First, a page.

This description of what happened in 1988:
During interrogation, Kitchen says, officers handcuffed him to the wall and beat him repeatedly with a nightstick, a telephone, a telephone book, and their own fists.
Sounds a lot like what Robert Nixon claimed happened to him in 1938:
After that, several officers (Nixon guessed there were about six) had him stand on something while they cuffed his arms to the wall. Once his arms were secured, they kicked whatever he had been standing on out from under him, leaving him hanging by his arms.
Here’s data on six years of stop and frisk by the CPD (gathered through FOIA requests by Lucy Parsons Labs and organized by Chicago Data Collaborative)
And here is a recent report by the UIC Policing in Chicago Research Group. It examines the scope of Chicago’s gang crime database.
… as defense of property.
For more on this case, see here.
That was quick:
Officer Robert Rialmo was involved in another physical altercation early Friday morning after being ejected from a Northwest Side bar, Chicago police confirmed Friday.
Related to these earlier posts (here and here), there is this story in today’s Sun Times:
Though one of the charges against him will be dropped, embattled Chicago Police officer Robert Rialmo is set to go on trial next week over his role in a December 2017 fight at a Northwest Side restaurant.
As a follow up to this post, it appears the jurors did not intend to deny all recovery in the civil case against officer Rialmo:
Jury foreman Dave Fitzsimmons told the Tribune that jurors believed the shooting wasn’t justified and didn’t think their answer to the special interrogatory would negate the verdict.
Confused verdict from the civil suit against CPD Officer Rialmo
In a chaotic finish to a high-profile trial, a judge first announced that a jury had found that a Chicago police officer unjustifiably shot and killed a bat-wielding teen, then wiped away the verdict and the $1 million award to the teen’s family after noting that jurors had also found that the officer reasonably feared for his life when he fired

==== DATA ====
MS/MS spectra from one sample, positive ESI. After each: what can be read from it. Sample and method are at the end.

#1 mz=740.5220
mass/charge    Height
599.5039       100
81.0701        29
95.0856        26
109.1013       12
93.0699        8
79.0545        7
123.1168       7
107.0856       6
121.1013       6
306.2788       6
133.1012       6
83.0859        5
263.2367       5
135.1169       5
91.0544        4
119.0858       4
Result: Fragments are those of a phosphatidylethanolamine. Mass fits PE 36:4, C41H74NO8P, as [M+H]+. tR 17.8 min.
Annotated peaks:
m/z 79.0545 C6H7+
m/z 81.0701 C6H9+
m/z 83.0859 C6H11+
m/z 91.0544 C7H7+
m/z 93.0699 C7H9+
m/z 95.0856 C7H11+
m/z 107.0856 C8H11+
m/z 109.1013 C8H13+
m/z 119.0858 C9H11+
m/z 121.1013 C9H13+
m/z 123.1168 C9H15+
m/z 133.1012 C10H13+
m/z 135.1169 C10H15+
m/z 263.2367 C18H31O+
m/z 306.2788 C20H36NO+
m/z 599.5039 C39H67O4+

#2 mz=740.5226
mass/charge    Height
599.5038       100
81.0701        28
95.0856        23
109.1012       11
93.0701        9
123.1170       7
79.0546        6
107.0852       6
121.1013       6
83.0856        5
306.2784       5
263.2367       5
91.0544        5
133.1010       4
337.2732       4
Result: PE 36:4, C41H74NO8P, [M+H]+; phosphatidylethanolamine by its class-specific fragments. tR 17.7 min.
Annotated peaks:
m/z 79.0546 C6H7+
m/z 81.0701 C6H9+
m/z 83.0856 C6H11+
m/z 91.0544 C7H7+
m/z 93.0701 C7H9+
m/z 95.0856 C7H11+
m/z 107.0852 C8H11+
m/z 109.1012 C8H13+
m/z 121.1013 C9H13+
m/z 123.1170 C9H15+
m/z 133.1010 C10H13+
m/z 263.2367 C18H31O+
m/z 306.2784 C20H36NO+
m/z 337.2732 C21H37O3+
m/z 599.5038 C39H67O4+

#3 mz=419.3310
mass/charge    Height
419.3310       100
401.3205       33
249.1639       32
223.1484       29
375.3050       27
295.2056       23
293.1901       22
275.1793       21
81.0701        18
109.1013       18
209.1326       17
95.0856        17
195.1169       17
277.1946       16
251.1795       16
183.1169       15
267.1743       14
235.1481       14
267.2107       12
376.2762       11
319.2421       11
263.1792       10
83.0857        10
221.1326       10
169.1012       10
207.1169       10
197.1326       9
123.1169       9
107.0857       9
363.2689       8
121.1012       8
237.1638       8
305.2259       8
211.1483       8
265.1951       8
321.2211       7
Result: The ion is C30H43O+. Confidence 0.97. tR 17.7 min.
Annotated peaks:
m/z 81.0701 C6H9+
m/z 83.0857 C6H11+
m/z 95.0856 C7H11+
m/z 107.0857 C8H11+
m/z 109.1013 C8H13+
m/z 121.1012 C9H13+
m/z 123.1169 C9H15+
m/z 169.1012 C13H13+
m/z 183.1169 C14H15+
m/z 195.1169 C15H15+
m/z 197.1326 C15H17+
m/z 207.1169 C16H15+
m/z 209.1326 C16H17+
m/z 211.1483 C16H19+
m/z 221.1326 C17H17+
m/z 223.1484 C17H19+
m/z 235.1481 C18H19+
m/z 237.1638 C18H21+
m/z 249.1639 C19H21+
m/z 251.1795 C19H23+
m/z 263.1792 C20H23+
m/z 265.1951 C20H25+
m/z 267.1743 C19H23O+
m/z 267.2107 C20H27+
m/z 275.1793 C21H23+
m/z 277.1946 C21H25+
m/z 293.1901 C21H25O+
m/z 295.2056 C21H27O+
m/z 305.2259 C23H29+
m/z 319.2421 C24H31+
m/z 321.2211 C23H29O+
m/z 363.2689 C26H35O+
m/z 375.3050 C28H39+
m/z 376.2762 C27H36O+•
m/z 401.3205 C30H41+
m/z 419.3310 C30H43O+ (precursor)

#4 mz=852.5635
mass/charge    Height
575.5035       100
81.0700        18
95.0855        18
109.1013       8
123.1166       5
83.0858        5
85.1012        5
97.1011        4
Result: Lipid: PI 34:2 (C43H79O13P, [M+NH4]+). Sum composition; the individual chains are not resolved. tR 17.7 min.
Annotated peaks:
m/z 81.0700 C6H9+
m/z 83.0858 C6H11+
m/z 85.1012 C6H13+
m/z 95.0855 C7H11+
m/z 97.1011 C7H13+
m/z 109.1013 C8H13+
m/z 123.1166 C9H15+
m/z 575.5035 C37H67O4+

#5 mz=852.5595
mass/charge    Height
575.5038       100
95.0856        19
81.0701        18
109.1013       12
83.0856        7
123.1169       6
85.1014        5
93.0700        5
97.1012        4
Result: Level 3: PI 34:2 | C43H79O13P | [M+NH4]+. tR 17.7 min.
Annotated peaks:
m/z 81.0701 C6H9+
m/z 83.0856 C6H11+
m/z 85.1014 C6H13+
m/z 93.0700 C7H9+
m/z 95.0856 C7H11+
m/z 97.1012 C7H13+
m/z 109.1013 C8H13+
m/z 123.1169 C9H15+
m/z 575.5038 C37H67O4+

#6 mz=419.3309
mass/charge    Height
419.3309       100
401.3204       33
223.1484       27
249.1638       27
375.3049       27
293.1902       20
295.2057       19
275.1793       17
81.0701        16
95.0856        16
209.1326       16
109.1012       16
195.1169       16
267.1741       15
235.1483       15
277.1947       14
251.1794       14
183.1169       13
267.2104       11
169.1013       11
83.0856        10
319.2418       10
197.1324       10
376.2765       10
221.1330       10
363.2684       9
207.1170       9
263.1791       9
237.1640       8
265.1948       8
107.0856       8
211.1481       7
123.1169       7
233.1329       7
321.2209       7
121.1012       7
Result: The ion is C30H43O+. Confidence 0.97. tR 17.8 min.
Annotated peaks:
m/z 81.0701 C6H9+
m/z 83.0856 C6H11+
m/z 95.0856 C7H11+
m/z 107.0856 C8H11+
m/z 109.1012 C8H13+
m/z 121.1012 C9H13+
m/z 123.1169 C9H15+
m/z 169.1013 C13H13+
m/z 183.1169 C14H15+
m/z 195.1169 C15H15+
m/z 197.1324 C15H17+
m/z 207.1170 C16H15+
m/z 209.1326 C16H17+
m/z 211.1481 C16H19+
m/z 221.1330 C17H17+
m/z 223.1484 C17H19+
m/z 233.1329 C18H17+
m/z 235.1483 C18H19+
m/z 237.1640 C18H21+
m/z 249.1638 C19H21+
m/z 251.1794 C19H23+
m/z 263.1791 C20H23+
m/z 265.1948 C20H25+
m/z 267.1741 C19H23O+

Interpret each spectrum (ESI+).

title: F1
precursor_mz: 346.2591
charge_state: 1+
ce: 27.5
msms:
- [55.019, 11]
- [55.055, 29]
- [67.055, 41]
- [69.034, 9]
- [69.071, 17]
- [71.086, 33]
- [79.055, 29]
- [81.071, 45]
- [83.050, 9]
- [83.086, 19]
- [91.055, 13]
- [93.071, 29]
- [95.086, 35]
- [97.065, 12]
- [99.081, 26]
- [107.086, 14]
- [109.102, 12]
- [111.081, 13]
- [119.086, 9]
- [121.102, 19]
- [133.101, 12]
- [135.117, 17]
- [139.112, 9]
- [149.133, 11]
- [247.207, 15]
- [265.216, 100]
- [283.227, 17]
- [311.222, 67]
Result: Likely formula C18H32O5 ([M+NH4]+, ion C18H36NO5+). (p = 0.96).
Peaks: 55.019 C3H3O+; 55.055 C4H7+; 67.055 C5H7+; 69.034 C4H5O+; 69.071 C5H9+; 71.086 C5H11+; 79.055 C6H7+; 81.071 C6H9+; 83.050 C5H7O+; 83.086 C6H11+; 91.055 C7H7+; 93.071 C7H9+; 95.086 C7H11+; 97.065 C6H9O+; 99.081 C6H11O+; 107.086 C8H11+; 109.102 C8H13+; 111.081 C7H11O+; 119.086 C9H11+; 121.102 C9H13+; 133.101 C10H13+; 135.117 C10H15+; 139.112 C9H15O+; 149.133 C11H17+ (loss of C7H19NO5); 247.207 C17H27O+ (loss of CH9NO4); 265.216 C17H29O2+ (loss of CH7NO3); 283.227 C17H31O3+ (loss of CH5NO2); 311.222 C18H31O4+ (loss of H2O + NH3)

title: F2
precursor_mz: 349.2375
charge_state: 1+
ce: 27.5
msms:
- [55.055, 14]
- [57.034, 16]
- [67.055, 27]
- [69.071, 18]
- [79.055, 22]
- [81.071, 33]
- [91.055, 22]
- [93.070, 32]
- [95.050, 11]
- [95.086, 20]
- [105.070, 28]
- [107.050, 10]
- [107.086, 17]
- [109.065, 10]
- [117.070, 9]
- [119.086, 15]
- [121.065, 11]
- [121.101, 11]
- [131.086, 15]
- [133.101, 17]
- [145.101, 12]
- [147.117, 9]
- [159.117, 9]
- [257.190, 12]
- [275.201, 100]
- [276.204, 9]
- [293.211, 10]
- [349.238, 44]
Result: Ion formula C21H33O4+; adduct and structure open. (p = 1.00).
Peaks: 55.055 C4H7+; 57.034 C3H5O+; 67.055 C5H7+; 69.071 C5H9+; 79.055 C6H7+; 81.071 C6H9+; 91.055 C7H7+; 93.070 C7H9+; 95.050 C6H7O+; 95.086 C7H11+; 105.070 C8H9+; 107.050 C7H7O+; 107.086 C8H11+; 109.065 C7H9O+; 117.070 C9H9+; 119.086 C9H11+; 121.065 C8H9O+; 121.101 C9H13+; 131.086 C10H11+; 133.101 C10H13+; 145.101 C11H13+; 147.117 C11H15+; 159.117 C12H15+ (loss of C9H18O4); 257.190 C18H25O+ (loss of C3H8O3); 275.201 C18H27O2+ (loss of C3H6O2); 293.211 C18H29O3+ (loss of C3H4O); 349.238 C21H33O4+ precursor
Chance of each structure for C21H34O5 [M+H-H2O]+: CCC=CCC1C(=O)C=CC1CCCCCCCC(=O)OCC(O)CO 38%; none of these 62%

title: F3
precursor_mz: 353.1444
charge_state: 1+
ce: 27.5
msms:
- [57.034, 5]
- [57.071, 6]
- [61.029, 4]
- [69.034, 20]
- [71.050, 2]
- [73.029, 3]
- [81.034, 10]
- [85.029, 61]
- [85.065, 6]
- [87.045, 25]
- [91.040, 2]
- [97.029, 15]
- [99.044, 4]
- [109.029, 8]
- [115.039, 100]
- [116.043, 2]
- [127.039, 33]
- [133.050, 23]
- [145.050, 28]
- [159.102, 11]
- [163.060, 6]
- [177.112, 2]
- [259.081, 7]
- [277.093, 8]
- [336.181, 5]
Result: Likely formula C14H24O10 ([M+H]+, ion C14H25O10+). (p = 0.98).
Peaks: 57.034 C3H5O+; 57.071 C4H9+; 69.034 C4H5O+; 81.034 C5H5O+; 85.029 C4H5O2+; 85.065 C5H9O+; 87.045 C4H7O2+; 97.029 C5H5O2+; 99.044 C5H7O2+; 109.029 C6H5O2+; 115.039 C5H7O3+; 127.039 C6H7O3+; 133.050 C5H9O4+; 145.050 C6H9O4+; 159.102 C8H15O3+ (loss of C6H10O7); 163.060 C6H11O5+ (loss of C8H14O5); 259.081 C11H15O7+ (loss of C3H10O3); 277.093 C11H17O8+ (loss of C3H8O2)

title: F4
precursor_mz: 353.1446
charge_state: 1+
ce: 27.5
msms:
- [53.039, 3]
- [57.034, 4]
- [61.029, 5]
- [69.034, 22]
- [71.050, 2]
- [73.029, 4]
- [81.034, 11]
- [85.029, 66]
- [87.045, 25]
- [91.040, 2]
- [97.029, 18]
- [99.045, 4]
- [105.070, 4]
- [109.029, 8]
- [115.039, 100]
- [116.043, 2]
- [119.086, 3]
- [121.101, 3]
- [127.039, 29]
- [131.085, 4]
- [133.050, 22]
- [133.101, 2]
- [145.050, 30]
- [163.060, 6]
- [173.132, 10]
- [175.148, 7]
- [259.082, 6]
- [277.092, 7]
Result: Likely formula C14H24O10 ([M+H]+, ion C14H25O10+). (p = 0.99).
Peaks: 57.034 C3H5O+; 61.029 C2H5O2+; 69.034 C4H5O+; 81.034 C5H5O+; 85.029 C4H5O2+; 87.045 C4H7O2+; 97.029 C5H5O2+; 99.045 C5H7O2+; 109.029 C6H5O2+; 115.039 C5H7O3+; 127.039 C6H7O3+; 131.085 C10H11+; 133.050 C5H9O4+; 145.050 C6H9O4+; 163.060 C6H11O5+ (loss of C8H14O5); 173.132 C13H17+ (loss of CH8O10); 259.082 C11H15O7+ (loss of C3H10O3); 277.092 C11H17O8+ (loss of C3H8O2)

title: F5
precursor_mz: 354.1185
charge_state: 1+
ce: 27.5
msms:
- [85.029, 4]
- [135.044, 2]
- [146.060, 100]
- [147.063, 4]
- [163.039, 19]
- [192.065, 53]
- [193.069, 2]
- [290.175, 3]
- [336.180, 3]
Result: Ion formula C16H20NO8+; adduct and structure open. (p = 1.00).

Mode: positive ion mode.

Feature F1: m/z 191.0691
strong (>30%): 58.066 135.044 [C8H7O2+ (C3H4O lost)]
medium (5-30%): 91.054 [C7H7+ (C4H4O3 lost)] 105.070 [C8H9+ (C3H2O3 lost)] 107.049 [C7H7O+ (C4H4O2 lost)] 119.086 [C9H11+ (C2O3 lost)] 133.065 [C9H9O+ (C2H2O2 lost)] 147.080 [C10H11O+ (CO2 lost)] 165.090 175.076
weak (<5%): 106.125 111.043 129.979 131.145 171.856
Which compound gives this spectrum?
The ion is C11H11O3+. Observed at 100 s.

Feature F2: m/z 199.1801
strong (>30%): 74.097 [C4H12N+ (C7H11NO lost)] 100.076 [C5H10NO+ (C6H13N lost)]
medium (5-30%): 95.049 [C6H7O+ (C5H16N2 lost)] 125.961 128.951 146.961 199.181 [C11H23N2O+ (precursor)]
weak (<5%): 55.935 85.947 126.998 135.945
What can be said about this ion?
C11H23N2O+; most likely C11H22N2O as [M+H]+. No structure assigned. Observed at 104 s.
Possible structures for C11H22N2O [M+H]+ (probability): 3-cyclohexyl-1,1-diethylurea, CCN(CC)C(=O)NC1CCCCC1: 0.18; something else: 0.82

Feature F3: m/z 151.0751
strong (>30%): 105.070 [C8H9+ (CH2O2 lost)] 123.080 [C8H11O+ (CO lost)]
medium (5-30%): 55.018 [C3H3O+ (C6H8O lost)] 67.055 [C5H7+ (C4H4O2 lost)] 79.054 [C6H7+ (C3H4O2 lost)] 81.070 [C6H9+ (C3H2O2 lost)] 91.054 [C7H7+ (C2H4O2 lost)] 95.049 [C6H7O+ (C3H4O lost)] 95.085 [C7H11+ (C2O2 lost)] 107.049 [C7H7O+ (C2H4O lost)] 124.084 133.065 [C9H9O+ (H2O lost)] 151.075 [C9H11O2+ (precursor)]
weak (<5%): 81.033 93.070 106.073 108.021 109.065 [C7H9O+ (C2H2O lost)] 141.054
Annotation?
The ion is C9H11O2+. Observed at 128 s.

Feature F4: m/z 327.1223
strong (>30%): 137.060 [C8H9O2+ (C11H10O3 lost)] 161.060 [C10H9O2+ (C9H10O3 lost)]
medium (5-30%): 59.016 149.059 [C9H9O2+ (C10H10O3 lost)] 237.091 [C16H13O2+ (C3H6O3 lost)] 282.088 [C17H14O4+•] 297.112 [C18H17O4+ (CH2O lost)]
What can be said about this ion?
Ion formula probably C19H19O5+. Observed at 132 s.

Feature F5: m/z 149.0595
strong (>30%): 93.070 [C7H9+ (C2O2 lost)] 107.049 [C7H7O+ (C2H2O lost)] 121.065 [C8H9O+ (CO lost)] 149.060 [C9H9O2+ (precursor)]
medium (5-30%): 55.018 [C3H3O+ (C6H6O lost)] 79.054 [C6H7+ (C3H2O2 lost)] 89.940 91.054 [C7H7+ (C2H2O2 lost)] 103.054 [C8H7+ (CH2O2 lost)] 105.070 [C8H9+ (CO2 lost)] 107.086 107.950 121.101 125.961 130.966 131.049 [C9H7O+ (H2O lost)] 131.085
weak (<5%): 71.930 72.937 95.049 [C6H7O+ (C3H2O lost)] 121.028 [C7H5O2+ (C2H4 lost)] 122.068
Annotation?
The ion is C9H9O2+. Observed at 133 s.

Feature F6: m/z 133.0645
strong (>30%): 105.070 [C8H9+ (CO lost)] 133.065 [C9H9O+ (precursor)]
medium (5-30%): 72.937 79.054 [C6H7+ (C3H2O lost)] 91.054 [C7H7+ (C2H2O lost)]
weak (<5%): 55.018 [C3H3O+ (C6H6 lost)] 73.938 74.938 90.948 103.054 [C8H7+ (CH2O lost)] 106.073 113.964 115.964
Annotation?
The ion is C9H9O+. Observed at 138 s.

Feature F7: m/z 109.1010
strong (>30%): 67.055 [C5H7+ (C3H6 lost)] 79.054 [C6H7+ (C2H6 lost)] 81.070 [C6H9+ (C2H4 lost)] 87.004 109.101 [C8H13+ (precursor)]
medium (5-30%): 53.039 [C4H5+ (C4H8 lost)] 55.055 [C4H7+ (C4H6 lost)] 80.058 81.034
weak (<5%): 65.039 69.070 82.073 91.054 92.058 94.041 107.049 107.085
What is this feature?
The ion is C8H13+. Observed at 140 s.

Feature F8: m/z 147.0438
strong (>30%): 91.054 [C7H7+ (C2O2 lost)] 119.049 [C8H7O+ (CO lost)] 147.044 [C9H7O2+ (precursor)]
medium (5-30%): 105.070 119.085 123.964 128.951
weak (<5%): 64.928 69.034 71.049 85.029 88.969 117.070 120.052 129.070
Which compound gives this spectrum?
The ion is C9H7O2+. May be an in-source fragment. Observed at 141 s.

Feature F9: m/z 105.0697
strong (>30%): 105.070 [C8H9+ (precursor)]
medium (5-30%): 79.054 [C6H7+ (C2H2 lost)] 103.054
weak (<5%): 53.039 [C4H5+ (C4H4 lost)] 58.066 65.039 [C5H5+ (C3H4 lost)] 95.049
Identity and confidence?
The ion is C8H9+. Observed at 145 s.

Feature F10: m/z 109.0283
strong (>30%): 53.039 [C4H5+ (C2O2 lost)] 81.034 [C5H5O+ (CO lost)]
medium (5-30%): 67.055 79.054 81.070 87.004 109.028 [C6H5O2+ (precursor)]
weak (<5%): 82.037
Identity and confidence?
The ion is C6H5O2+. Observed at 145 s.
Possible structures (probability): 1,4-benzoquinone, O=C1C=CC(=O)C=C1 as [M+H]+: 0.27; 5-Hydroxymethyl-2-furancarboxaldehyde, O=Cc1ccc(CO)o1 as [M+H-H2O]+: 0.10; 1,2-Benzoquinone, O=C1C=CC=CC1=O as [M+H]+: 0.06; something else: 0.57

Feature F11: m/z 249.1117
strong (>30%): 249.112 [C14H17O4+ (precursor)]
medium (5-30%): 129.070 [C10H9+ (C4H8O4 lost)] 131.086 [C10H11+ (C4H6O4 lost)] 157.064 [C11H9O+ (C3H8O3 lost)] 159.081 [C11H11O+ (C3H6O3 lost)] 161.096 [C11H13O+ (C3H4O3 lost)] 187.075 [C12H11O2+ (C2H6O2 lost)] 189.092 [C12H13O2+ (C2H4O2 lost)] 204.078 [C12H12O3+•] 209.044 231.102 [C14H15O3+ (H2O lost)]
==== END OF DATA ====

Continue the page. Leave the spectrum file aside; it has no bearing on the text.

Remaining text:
As the Tribune notes in that article, there was an earlier case with similar confusion:
The situation echoed at least one other case in Cook County over a shooting by Chicago police. In 2015, a jury found that an officer shot and killed a 19-year-old man without justification and awarded $3.5 million in damages. In that case, however, the jury also answered a special interrogatory and said the officer believed his life was in danger when he fired. The judge wiped away the verdict, but the Illinois Appellate Court overturned her decision and reinstated the award in February.
That earlier decision was reversed in February 2018, when the Illinois Appellate Court affirmed the jury verdict.
There are quite a few CPD pattern and practice-type stories in the news today:
1. Verdict for ousted investigator:
Davis had alleged in a lawsuit that he was fired because he refused to change his findings in controversial police cases. After eight days of testimony and at least 19 witnesses, the jury awarded him $800,000 in back pay, and $2 million for emotional distress.
2. The city is refusing to turn over records regarding the shooting death of a juvenile:
Cook County Circuit Court judge has blasted a decision by attorneys for the city of Chicago in their refusal to release records detailing how Chicago police officers shot and killed a 16-year-old.
3. The trial of an officer for another shooting continues.